I say they are probably loosing good engineers and replace them with cheap ones, like everyone else. It shows.… --> continue reading →
Here is the matrix presented by Jacob West and Alexander Hoole from HP Fortify at RSA 2012. They look at security bugs along 2 different dimensions:
Explicit in Code
Implied in Code
50% – Can be found by static analysis tools
Can be found in pen testing or expert reviews
Need to understand application patterns and requirements – custom rules and manual reviews
Probably can’t be found
These guys are in the business of finding bugs with tools. So we forgive them their optimistic estimates. But even they have to admit we can not find everything with tools. And even with expert reviews, there still remains something that is not easily discoverable…
These problems are not easy and they require actual understanding of both software design and security of software. So if you use unskilled development force in your software house, be prepared that half of the security problems will not be possible to discover, whatever tools you use.… --> continue reading →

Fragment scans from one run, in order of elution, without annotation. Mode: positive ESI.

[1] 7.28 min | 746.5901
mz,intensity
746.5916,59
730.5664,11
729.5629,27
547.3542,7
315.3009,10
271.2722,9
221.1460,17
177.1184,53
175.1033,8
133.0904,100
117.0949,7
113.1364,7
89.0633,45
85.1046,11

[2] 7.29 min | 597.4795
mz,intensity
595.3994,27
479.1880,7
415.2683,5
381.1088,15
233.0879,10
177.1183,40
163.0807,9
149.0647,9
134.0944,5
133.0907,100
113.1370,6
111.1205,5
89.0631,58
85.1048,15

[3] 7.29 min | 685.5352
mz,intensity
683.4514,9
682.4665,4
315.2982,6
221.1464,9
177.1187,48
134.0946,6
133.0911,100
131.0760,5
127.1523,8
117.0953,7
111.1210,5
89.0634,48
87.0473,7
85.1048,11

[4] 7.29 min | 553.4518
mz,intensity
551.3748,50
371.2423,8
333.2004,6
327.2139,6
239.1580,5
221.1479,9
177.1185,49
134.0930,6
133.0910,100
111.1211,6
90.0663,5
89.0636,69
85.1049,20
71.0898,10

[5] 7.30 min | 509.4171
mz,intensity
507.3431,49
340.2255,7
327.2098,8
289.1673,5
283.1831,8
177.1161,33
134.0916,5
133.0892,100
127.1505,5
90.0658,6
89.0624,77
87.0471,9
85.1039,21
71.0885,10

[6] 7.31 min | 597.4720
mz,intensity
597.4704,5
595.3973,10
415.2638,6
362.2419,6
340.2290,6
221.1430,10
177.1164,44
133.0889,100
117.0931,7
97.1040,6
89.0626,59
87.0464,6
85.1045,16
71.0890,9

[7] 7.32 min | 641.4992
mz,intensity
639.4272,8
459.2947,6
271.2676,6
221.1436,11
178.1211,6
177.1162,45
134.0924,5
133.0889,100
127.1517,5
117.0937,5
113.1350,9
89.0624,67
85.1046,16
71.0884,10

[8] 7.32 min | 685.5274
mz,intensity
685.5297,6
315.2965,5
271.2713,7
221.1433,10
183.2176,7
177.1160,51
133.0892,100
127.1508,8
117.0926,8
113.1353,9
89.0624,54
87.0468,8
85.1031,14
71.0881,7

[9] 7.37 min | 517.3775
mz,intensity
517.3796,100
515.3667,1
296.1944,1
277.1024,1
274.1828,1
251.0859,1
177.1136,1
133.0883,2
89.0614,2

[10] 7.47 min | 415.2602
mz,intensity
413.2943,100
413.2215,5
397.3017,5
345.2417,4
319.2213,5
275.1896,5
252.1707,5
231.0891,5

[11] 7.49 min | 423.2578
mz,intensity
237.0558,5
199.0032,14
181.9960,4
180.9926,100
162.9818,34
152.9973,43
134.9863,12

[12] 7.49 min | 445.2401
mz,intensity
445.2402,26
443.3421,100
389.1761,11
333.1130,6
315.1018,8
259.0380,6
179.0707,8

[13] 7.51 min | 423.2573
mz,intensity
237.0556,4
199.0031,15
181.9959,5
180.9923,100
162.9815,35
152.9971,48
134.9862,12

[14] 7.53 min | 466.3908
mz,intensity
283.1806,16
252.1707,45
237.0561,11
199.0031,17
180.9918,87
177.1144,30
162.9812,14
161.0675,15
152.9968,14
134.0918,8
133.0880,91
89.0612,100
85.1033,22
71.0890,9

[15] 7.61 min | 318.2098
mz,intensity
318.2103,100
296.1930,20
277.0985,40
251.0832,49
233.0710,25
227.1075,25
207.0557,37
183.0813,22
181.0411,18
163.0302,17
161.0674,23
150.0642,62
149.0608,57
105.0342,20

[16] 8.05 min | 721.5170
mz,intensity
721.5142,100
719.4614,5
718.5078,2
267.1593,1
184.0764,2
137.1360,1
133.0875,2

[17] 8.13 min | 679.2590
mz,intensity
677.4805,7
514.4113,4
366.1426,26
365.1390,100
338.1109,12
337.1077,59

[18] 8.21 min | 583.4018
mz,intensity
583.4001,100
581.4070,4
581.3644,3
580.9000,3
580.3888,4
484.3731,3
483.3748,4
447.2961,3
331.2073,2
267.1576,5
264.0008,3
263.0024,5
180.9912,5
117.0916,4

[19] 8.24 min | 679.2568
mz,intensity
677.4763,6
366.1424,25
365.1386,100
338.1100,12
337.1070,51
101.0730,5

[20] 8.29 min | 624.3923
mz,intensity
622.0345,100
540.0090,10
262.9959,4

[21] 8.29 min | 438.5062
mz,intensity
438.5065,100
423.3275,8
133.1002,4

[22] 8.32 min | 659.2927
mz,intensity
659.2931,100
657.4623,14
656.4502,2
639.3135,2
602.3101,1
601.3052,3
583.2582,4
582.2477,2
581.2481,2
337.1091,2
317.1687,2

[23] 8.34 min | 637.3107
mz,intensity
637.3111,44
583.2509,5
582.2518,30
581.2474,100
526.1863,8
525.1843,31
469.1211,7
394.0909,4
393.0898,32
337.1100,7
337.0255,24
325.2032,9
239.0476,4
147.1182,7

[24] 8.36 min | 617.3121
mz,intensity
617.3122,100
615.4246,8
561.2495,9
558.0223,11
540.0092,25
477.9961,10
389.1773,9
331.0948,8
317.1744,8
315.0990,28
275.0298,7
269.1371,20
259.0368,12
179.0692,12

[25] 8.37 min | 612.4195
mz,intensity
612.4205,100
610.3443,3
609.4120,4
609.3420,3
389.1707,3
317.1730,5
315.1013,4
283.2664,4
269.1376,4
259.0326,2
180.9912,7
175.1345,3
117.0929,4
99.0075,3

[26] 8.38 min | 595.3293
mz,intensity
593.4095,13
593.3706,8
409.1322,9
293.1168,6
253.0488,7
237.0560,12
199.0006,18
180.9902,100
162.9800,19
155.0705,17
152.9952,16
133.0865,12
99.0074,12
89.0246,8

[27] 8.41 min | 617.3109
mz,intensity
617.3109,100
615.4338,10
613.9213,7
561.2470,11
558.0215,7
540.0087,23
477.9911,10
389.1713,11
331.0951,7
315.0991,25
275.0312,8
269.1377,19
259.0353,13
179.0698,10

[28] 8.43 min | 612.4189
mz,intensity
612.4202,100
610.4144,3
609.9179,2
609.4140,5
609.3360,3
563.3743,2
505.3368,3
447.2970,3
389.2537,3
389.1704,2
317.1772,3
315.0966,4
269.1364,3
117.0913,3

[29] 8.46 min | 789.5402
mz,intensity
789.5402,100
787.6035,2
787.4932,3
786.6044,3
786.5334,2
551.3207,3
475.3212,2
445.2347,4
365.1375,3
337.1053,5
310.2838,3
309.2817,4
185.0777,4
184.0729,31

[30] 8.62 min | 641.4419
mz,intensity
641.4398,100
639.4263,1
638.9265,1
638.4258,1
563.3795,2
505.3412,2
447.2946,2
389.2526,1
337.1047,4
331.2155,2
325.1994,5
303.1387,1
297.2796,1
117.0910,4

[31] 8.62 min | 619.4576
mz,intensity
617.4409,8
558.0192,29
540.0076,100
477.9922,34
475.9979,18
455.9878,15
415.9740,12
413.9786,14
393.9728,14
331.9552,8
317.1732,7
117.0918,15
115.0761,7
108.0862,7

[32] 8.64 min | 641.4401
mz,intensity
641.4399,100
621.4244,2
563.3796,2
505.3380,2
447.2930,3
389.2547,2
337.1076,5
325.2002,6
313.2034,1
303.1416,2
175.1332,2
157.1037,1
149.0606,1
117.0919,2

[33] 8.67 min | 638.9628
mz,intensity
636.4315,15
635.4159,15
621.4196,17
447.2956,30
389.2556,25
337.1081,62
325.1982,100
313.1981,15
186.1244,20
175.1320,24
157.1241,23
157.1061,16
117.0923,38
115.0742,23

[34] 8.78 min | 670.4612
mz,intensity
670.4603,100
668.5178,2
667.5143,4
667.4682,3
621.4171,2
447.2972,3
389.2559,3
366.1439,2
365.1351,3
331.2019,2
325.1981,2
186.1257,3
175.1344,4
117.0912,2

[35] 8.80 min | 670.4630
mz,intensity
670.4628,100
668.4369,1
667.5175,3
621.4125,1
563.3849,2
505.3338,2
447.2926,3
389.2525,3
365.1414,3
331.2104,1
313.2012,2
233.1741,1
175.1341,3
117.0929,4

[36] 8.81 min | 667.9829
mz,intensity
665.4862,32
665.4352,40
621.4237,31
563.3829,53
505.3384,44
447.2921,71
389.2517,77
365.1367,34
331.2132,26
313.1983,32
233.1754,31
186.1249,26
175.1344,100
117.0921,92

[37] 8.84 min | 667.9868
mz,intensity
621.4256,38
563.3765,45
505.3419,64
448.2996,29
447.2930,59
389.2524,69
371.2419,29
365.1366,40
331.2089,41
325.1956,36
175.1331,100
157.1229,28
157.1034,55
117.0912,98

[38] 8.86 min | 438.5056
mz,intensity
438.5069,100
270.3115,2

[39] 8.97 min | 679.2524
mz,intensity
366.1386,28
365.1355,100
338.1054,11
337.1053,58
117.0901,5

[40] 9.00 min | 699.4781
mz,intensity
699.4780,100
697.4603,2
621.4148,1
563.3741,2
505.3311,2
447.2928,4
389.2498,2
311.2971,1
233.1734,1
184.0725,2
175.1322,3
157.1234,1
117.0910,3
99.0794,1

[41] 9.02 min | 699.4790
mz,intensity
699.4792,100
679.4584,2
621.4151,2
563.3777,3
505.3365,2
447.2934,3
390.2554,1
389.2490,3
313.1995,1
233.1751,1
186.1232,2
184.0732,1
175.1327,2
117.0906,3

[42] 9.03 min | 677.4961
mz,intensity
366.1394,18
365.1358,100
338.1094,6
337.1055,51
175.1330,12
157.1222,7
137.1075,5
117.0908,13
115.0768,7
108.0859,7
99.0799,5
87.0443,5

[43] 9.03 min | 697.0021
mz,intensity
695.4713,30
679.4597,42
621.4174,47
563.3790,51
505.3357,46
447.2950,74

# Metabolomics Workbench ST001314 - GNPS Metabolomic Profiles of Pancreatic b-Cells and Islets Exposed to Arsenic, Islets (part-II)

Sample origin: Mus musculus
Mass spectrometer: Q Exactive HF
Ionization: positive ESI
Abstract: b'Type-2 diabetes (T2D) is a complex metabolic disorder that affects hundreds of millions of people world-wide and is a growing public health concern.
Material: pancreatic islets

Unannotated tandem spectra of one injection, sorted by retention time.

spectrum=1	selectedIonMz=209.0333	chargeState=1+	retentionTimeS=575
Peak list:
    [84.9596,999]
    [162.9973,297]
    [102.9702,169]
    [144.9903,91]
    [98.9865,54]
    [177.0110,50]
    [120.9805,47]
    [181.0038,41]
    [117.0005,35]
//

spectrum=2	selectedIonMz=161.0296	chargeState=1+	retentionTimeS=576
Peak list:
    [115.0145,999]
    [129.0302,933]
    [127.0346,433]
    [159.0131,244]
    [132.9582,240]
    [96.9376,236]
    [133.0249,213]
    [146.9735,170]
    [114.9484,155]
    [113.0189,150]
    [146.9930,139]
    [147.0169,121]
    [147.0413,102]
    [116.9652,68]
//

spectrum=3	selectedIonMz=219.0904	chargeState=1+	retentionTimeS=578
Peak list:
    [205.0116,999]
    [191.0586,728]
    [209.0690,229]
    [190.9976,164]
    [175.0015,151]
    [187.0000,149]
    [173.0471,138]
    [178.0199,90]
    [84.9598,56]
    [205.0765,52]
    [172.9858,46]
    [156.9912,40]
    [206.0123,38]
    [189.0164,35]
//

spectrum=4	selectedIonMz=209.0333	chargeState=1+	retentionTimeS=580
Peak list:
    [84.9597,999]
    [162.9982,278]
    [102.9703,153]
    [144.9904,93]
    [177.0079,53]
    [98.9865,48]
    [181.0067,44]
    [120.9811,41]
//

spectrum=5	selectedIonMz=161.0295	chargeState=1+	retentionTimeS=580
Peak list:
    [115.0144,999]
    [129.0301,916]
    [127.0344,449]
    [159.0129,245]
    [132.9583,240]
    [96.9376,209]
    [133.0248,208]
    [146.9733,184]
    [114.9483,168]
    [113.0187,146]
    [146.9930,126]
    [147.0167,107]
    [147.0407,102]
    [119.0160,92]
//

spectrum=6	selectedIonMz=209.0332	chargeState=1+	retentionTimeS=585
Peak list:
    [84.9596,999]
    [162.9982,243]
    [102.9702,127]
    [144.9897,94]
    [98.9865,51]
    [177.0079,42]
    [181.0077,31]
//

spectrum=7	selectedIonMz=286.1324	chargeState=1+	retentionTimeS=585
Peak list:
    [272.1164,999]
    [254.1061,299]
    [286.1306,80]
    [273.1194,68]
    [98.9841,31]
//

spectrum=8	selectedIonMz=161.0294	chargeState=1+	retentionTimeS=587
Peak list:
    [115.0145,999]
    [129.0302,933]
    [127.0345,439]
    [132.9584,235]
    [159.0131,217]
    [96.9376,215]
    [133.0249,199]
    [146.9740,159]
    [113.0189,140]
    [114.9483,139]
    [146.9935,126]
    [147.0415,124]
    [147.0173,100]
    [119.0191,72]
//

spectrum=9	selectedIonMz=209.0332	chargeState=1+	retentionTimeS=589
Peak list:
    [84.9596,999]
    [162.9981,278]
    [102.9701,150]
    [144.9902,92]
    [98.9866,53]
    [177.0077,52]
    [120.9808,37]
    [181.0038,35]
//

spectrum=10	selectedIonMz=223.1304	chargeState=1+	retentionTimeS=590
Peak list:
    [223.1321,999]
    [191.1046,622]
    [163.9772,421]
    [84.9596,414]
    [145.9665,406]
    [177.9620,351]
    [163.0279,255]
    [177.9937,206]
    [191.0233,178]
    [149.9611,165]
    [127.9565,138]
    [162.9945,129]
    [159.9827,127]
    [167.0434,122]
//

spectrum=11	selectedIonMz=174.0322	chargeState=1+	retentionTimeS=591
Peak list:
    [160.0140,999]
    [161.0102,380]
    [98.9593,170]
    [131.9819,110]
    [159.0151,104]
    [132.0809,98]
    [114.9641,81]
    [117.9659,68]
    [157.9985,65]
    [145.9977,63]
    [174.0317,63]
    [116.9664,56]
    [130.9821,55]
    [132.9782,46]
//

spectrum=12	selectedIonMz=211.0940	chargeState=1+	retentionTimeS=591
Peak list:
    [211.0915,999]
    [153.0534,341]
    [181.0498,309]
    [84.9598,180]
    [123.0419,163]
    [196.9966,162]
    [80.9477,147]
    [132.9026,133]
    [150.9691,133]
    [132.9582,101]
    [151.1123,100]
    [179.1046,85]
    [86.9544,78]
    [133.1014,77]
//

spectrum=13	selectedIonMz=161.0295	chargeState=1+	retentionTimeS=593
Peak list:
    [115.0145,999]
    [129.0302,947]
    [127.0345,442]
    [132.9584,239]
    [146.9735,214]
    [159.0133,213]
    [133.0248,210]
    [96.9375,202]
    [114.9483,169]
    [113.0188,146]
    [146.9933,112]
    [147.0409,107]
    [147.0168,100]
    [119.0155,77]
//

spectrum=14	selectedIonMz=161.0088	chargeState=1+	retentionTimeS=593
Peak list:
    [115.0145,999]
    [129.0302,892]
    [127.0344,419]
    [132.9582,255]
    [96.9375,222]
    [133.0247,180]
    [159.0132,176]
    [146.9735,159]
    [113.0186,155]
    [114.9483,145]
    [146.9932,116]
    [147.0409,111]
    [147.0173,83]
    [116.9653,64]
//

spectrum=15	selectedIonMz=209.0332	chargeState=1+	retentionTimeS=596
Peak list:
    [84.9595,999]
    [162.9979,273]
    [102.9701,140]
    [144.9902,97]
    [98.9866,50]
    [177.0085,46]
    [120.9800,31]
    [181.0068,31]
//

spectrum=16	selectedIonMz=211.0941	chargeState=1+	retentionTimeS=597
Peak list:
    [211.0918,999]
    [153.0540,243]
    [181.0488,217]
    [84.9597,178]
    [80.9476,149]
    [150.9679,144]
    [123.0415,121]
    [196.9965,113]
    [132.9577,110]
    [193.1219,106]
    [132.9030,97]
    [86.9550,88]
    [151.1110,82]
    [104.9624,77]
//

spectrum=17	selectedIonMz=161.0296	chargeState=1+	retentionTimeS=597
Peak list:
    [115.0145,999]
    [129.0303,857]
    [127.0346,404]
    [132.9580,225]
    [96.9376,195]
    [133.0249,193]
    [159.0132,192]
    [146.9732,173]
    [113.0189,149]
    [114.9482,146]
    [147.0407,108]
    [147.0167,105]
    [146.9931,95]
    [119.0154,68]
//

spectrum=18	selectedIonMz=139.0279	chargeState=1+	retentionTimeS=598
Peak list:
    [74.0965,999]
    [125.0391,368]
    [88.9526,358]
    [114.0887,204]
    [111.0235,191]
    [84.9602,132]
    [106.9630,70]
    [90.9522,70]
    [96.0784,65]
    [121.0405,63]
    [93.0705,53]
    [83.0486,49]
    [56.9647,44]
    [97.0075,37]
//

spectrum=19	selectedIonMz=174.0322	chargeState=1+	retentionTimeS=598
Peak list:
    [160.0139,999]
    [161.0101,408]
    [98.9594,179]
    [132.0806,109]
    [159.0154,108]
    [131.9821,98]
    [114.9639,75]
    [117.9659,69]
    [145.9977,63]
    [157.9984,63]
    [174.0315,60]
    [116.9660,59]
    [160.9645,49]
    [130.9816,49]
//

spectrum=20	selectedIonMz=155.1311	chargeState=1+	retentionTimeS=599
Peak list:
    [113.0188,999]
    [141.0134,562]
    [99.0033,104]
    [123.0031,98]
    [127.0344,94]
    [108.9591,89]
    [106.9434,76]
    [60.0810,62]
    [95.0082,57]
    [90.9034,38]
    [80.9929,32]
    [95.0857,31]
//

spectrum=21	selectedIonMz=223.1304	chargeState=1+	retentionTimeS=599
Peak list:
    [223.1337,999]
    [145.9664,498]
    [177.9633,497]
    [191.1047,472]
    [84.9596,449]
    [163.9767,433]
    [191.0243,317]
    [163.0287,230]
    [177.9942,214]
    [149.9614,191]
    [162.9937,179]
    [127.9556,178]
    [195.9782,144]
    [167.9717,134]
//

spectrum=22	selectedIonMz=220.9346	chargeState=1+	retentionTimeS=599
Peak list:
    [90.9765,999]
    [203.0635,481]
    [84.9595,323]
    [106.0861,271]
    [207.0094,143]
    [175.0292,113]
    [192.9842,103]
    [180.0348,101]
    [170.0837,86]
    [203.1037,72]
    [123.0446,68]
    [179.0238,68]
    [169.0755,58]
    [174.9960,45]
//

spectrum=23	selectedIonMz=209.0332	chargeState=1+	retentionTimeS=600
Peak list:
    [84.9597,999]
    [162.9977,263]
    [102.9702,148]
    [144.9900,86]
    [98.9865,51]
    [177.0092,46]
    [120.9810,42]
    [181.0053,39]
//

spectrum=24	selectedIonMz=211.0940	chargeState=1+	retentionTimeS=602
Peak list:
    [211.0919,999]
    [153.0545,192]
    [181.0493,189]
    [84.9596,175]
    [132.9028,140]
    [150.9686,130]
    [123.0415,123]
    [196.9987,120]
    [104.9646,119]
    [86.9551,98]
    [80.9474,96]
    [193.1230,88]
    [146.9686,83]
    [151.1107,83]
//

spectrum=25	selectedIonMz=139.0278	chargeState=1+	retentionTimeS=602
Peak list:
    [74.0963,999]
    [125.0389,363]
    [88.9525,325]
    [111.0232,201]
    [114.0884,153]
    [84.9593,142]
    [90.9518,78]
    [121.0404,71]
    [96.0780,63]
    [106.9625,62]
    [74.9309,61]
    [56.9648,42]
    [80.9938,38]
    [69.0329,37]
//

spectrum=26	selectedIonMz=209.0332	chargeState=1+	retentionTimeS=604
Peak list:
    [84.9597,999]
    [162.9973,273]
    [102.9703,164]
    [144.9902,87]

I spent two days trying to trace why the plugin I am writing did not work. Eventually I realized that the files defining the models were not loaded at all. After several hours trying to figure this out I came across this explanation provided by zuha-3:
My bet is that you don’t have a plugin defined somewhere. I had the same problem in a couple of places after the upgrade because I had forgotten to name which plugin the model could be found in.
belongsTo = array(
className = [PLUGIN].[MODEL]
belongsTo = array(
className = [MODEL]
And this goes for all relationships, and you might have just missed one.
And so finally it worked. This should be like written in really large letters on the page that talks about plugins in CakePHP documentation. Two days for this simple stupid thing…… --> continue reading →